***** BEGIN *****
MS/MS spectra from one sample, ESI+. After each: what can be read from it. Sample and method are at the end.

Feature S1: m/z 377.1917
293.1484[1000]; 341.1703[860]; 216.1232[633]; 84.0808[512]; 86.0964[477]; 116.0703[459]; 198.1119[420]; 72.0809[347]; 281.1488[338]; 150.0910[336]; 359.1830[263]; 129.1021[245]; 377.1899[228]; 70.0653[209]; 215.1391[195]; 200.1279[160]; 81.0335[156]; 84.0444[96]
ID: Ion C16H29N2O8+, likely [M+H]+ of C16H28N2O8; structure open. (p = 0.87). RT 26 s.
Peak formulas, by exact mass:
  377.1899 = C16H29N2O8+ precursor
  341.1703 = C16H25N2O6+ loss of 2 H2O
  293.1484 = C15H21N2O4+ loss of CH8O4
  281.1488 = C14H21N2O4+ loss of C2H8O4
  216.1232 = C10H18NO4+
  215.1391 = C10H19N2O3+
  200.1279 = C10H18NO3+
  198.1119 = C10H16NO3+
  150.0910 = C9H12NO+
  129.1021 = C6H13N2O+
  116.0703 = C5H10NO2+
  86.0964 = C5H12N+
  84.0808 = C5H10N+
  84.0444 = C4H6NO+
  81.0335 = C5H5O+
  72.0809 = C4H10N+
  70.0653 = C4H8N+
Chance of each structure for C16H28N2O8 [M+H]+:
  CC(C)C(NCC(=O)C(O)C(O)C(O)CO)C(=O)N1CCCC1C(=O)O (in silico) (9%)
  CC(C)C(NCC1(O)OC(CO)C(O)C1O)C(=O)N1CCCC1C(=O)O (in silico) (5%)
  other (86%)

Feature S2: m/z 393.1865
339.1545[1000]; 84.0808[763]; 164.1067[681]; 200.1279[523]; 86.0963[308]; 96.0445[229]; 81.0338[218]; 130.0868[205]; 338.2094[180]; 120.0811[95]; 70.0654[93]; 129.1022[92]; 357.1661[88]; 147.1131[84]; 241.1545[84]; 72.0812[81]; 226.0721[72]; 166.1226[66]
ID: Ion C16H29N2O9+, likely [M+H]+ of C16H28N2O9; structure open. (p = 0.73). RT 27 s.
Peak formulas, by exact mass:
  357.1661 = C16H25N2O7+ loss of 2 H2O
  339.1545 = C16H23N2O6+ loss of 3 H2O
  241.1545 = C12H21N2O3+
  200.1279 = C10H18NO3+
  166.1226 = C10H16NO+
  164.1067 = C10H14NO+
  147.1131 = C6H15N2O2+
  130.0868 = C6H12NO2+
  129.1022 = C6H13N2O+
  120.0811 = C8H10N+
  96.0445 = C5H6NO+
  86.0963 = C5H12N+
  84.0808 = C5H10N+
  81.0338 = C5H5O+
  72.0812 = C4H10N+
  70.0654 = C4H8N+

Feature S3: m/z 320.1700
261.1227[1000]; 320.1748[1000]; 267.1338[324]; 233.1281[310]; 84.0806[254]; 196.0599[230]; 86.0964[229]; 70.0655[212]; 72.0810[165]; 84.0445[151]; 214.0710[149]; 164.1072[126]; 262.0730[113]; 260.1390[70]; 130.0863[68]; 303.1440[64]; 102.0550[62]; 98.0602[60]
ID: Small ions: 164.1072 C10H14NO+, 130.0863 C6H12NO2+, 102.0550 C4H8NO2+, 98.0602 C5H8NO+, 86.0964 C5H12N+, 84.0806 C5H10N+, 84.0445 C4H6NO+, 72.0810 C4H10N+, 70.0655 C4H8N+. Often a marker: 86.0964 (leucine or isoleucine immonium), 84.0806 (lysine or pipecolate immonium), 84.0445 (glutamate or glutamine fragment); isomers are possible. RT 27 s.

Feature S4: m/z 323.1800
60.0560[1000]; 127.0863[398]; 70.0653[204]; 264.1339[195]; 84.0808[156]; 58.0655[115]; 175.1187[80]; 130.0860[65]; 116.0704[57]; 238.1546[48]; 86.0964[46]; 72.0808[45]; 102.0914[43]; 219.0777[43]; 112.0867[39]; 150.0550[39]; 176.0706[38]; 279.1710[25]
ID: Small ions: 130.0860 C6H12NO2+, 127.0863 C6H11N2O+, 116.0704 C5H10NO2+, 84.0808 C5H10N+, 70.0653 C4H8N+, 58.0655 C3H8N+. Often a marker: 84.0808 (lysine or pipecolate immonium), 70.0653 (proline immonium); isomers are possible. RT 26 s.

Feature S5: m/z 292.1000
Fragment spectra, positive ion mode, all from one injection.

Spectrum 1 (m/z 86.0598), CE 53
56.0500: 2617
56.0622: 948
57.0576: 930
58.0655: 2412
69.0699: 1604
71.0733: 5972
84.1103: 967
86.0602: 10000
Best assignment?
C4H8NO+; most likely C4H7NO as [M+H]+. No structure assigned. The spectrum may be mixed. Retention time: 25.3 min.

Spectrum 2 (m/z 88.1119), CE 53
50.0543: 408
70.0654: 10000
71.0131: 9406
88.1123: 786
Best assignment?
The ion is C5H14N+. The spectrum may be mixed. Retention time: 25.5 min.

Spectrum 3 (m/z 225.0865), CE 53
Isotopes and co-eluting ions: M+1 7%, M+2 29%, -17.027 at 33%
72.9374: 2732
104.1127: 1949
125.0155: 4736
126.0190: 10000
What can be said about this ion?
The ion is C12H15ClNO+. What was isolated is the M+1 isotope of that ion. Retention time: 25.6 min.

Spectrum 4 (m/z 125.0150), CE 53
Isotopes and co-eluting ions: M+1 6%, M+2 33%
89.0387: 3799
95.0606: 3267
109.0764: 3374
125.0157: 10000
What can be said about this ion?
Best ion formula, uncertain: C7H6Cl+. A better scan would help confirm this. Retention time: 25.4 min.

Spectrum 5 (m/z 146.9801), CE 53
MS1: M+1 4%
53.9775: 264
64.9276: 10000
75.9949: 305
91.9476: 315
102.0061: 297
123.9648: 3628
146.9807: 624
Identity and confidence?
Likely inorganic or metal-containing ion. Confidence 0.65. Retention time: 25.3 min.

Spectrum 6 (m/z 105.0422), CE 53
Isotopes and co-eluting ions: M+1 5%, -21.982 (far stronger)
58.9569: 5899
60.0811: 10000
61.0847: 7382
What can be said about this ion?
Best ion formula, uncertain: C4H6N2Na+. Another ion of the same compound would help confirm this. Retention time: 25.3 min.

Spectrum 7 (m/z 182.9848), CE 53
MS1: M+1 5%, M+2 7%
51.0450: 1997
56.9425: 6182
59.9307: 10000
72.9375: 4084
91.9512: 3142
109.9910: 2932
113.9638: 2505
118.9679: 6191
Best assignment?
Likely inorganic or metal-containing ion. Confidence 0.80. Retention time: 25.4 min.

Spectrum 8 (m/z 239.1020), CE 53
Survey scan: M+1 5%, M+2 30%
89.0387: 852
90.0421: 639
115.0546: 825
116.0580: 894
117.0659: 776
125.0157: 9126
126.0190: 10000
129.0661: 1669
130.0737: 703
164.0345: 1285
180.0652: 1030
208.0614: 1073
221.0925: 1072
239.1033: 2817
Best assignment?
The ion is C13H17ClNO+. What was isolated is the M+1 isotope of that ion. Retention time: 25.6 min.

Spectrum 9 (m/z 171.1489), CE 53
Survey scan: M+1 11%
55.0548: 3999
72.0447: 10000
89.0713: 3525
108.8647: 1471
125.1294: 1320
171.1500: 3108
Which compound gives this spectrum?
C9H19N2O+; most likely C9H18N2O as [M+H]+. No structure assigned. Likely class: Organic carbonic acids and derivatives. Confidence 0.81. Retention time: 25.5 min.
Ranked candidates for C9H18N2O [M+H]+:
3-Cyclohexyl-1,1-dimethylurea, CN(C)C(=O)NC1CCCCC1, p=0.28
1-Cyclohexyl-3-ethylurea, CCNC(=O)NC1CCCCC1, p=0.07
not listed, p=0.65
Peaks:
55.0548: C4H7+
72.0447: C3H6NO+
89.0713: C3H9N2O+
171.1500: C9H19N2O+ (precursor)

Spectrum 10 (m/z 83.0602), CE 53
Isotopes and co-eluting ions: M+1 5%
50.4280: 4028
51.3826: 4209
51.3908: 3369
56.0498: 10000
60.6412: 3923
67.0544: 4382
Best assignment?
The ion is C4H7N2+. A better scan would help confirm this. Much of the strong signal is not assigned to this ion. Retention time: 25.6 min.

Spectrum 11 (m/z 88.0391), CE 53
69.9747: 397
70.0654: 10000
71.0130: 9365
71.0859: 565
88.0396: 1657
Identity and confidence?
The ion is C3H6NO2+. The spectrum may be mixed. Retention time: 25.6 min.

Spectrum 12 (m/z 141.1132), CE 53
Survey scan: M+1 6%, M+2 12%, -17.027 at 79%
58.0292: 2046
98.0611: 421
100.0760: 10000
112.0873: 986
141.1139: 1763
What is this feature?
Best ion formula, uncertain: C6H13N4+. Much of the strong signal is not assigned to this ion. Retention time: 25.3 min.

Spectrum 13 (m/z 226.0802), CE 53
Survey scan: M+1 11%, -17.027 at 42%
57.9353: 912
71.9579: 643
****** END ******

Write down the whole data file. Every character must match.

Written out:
MS/MS spectra from one sample, ESI+. After each: what can be read from it. Sample and method are at the end.

Feature S1: m/z 377.1917
293.1484[1000]; 341.1703[860]; 216.1232[633]; 84.0808[512]; 86.0964[477]; 116.0703[459]; 198.1119[420]; 72.0809[347]; 281.1488[338]; 150.0910[336]; 359.1830[263]; 129.1021[245]; 377.1899[228]; 70.0653[209]; 215.1391[195]; 200.1279[160]; 81.0335[156]; 84.0444[96]
ID: Ion C16H29N2O8+, likely [M+H]+ of C16H28N2O8; structure open. (p = 0.87). RT 26 s.
Peak formulas, by exact mass:
  377.1899 = C16H29N2O8+ precursor
  341.1703 = C16H25N2O6+ loss of 2 H2O
  293.1484 = C15H21N2O4+ loss of CH8O4
  281.1488 = C14H21N2O4+ loss of C2H8O4
  216.1232 = C10H18NO4+
  215.1391 = C10H19N2O3+
  200.1279 = C10H18NO3+
  198.1119 = C10H16NO3+
  150.0910 = C9H12NO+
  129.1021 = C6H13N2O+
  116.0703 = C5H10NO2+
  86.0964 = C5H12N+
  84.0808 = C5H10N+
  84.0444 = C4H6NO+
  81.0335 = C5H5O+
  72.0809 = C4H10N+
  70.0653 = C4H8N+
Chance of each structure for C16H28N2O8 [M+H]+:
  CC(C)C(NCC(=O)C(O)C(O)C(O)CO)C(=O)N1CCCC1C(=O)O (in silico) (9%)
  CC(C)C(NCC1(O)OC(CO)C(O)C1O)C(=O)N1CCCC1C(=O)O (in silico) (5%)
  other (86%)

Feature S2: m/z 393.1865
339.1545[1000]; 84.0808[763]; 164.1067[681]; 200.1279[523]; 86.0963[308]; 96.0445[229]; 81.0338[218]; 130.0868[205]; 338.2094[180]; 120.0811[95]; 70.0654[93]; 129.1022[92]; 357.1661[88]; 147.1131[84]; 241.1545[84]; 72.0812[81]; 226.0721[72]; 166.1226[66]
ID: Ion C16H29N2O9+, likely [M+H]+ of C16H28N2O9; structure open. (p = 0.73). RT 27 s.
Peak formulas, by exact mass:
  357.1661 = C16H25N2O7+ loss of 2 H2O
  339.1545 = C16H23N2O6+ loss of 3 H2O
  241.1545 = C12H21N2O3+
  200.1279 = C10H18NO3+
  166.1226 = C10H16NO+
  164.1067 = C10H14NO+
  147.1131 = C6H15N2O2+
  130.0868 = C6H12NO2+
  129.1022 = C6H13N2O+
  120.0811 = C8H10N+
  96.0445 = C5H6NO+
  86.0963 = C5H12N+
  84.0808 = C5H10N+
  81.0338 = C5H5O+
  72.0812 = C4H10N+
  70.0654 = C4H8N+

Feature S3: m/z 320.1700
261.1227[1000]; 320.1748[1000]; 267.1338[324]; 233.1281[310]; 84.0806[254]; 196.0599[230]; 86.0964[229]; 70.0655[212]; 72.0810[165]; 84.0445[151]; 214.0710[149]; 164.1072[126]; 262.0730[113]; 260.1390[70]; 130.0863[68]; 303.1440[64]; 102.0550[62]; 98.0602[60]
ID: Small ions: 164.1072 C10H14NO+, 130.0863 C6H12NO2+, 102.0550 C4H8NO2+, 98.0602 C5H8NO+, 86.0964 C5H12N+, 84.0806 C5H10N+, 84.0445 C4H6NO+, 72.0810 C4H10N+, 70.0655 C4H8N+. Often a marker: 86.0964 (leucine or isoleucine immonium), 84.0806 (lysine or pipecolate immonium), 84.0445 (glutamate or glutamine fragment); isomers are possible. RT 27 s.

Feature S4: m/z 323.1800
60.0560[1000]; 127.0863[398]; 70.0653[204]; 264.1339[195]; 84.0808[156]; 58.0655[115]; 175.1187[80]; 130.0860[65]; 116.0704[57]; 238.1546[48]; 86.0964[46]; 72.0808[45]; 102.0914[43]; 219.0777[43]; 112.0867[39]; 150.0550[39]; 176.0706[38]; 279.1710[25]
ID: Small ions: 130.0860 C6H12NO2+, 127.0863 C6H11N2O+, 116.0704 C5H10NO2+, 84.0808 C5H10N+, 70.0653 C4H8N+, 58.0655 C3H8N+. Often a marker: 84.0808 (lysine or pipecolate immonium), 70.0653 (proline immonium); isomers are possible. RT 26 s.

Feature S5: m/z 292.1000
Fragment spectra, positive ion mode, all from one injection.

Spectrum 1 (m/z 86.0598), CE 53
56.0500: 2617
56.0622: 948
57.0576: 930
58.0655: 2412
69.0699: 1604
71.0733: 5972
84.1103: 967
86.0602: 10000
Best assignment?
C4H8NO+; most likely C4H7NO as [M+H]+. No structure assigned. The spectrum may be mixed. Retention time: 25.3 min.

Spectrum 2 (m/z 88.1119), CE 53
50.0543: 408
70.0654: 10000
71.0131: 9406
88.1123: 786
Best assignment?
The ion is C5H14N+. The spectrum may be mixed. Retention time: 25.5 min.

Spectrum 3 (m/z 225.0865), CE 53
Isotopes and co-eluting ions: M+1 7%, M+2 29%, -17.027 at 33%
72.9374: 2732
104.1127: 1949
125.0155: 4736
126.0190: 10000
What can be said about this ion?
The ion is C12H15ClNO+. What was isolated is the M+1 isotope of that ion. Retention time: 25.6 min.

Spectrum 4 (m/z 125.0150), CE 53
Isotopes and co-eluting ions: M+1 6%, M+2 33%
89.0387: 3799
95.0606: 3267
109.0764: 3374
125.0157: 10000
What can be said about this ion?
Best ion formula, uncertain: C7H6Cl+. A better scan would help confirm this. Retention time: 25.4 min.

Spectrum 5 (m/z 146.9801), CE 53
MS1: M+1 4%
53.9775: 264
64.9276: 10000
75.9949: 305
91.9476: 315
102.0061: 297
123.9648: 3628
146.9807: 624
Identity and confidence?
Likely inorganic or metal-containing ion. Confidence 0.65. Retention time: 25.3 min.

Spectrum 6 (m/z 105.0422), CE 53
Isotopes and co-eluting ions: M+1 5%, -21.982 (far stronger)
58.9569: 5899
60.0811: 10000
61.0847: 7382
What can be said about this ion?
Best ion formula, uncertain: C4H6N2Na+. Another ion of the same compound would help confirm this. Retention time: 25.3 min.

Spectrum 7 (m/z 182.9848), CE 53
MS1: M+1 5%, M+2 7%
51.0450: 1997
56.9425: 6182
59.9307: 10000
72.9375: 4084
91.9512: 3142
109.9910: 2932
113.9638: 2505
118.9679: 6191
Best assignment?
Likely inorganic or metal-containing ion. Confidence 0.80. Retention time: 25.4 min.

Spectrum 8 (m/z 239.1020), CE 53
Survey scan: M+1 5%, M+2 30%
89.0387: 852
90.0421: 639
115.0546: 825
116.0580: 894
117.0659: 776
125.0157: 9126
126.0190: 10000
129.0661: 1669
130.0737: 703
164.0345: 1285
180.0652: 1030
208.0614: 1073
221.0925: 1072
239.1033: 2817
Best assignment?
The ion is C13H17ClNO+. What was isolated is the M+1 isotope of that ion. Retention time: 25.6 min.

Spectrum 9 (m/z 171.1489), CE 53
Survey scan: M+1 11%
55.0548: 3999
72.0447: 10000
89.0713: 3525
108.8647: 1471
125.1294: 1320
171.1500: 3108
Which compound gives this spectrum?
C9H19N2O+; most likely C9H18N2O as [M+H]+. No structure assigned. Likely class: Organic carbonic acids and derivatives. Confidence 0.81. Retention time: 25.5 min.
Ranked candidates for C9H18N2O [M+H]+:
3-Cyclohexyl-1,1-dimethylurea, CN(C)C(=O)NC1CCCCC1, p=0.28
1-Cyclohexyl-3-ethylurea, CCNC(=O)NC1CCCCC1, p=0.07
not listed, p=0.65
Peaks:
55.0548: C4H7+
72.0447: C3H6NO+
89.0713: C3H9N2O+
171.1500: C9H19N2O+ (precursor)

Spectrum 10 (m/z 83.0602), CE 53
Isotopes and co-eluting ions: M+1 5%
50.4280: 4028
51.3826: 4209
51.3908: 3369
56.0498: 10000
60.6412: 3923
67.0544: 4382
Best assignment?
The ion is C4H7N2+. A better scan would help confirm this. Much of the strong signal is not assigned to this ion. Retention time: 25.6 min.

Spectrum 11 (m/z 88.0391), CE 53
69.9747: 397
70.0654: 10000
71.0130: 9365
71.0859: 565
88.0396: 1657
Identity and confidence?
The ion is C3H6NO2+. The spectrum may be mixed. Retention time: 25.6 min.

Spectrum 12 (m/z 141.1132), CE 53
Survey scan: M+1 6%, M+2 12%, -17.027 at 79%
58.0292: 2046
98.0611: 421
100.0760: 10000
112.0873: 986
141.1139: 1763
What is this feature?
Best ion formula, uncertain: C6H13N4+. Much of the strong signal is not assigned to this ion. Retention time: 25.3 min.

Spectrum 13 (m/z 226.0802), CE 53
Survey scan: M+1 11%, -17.027 at 42%
57.9353: 912
71.9579: 643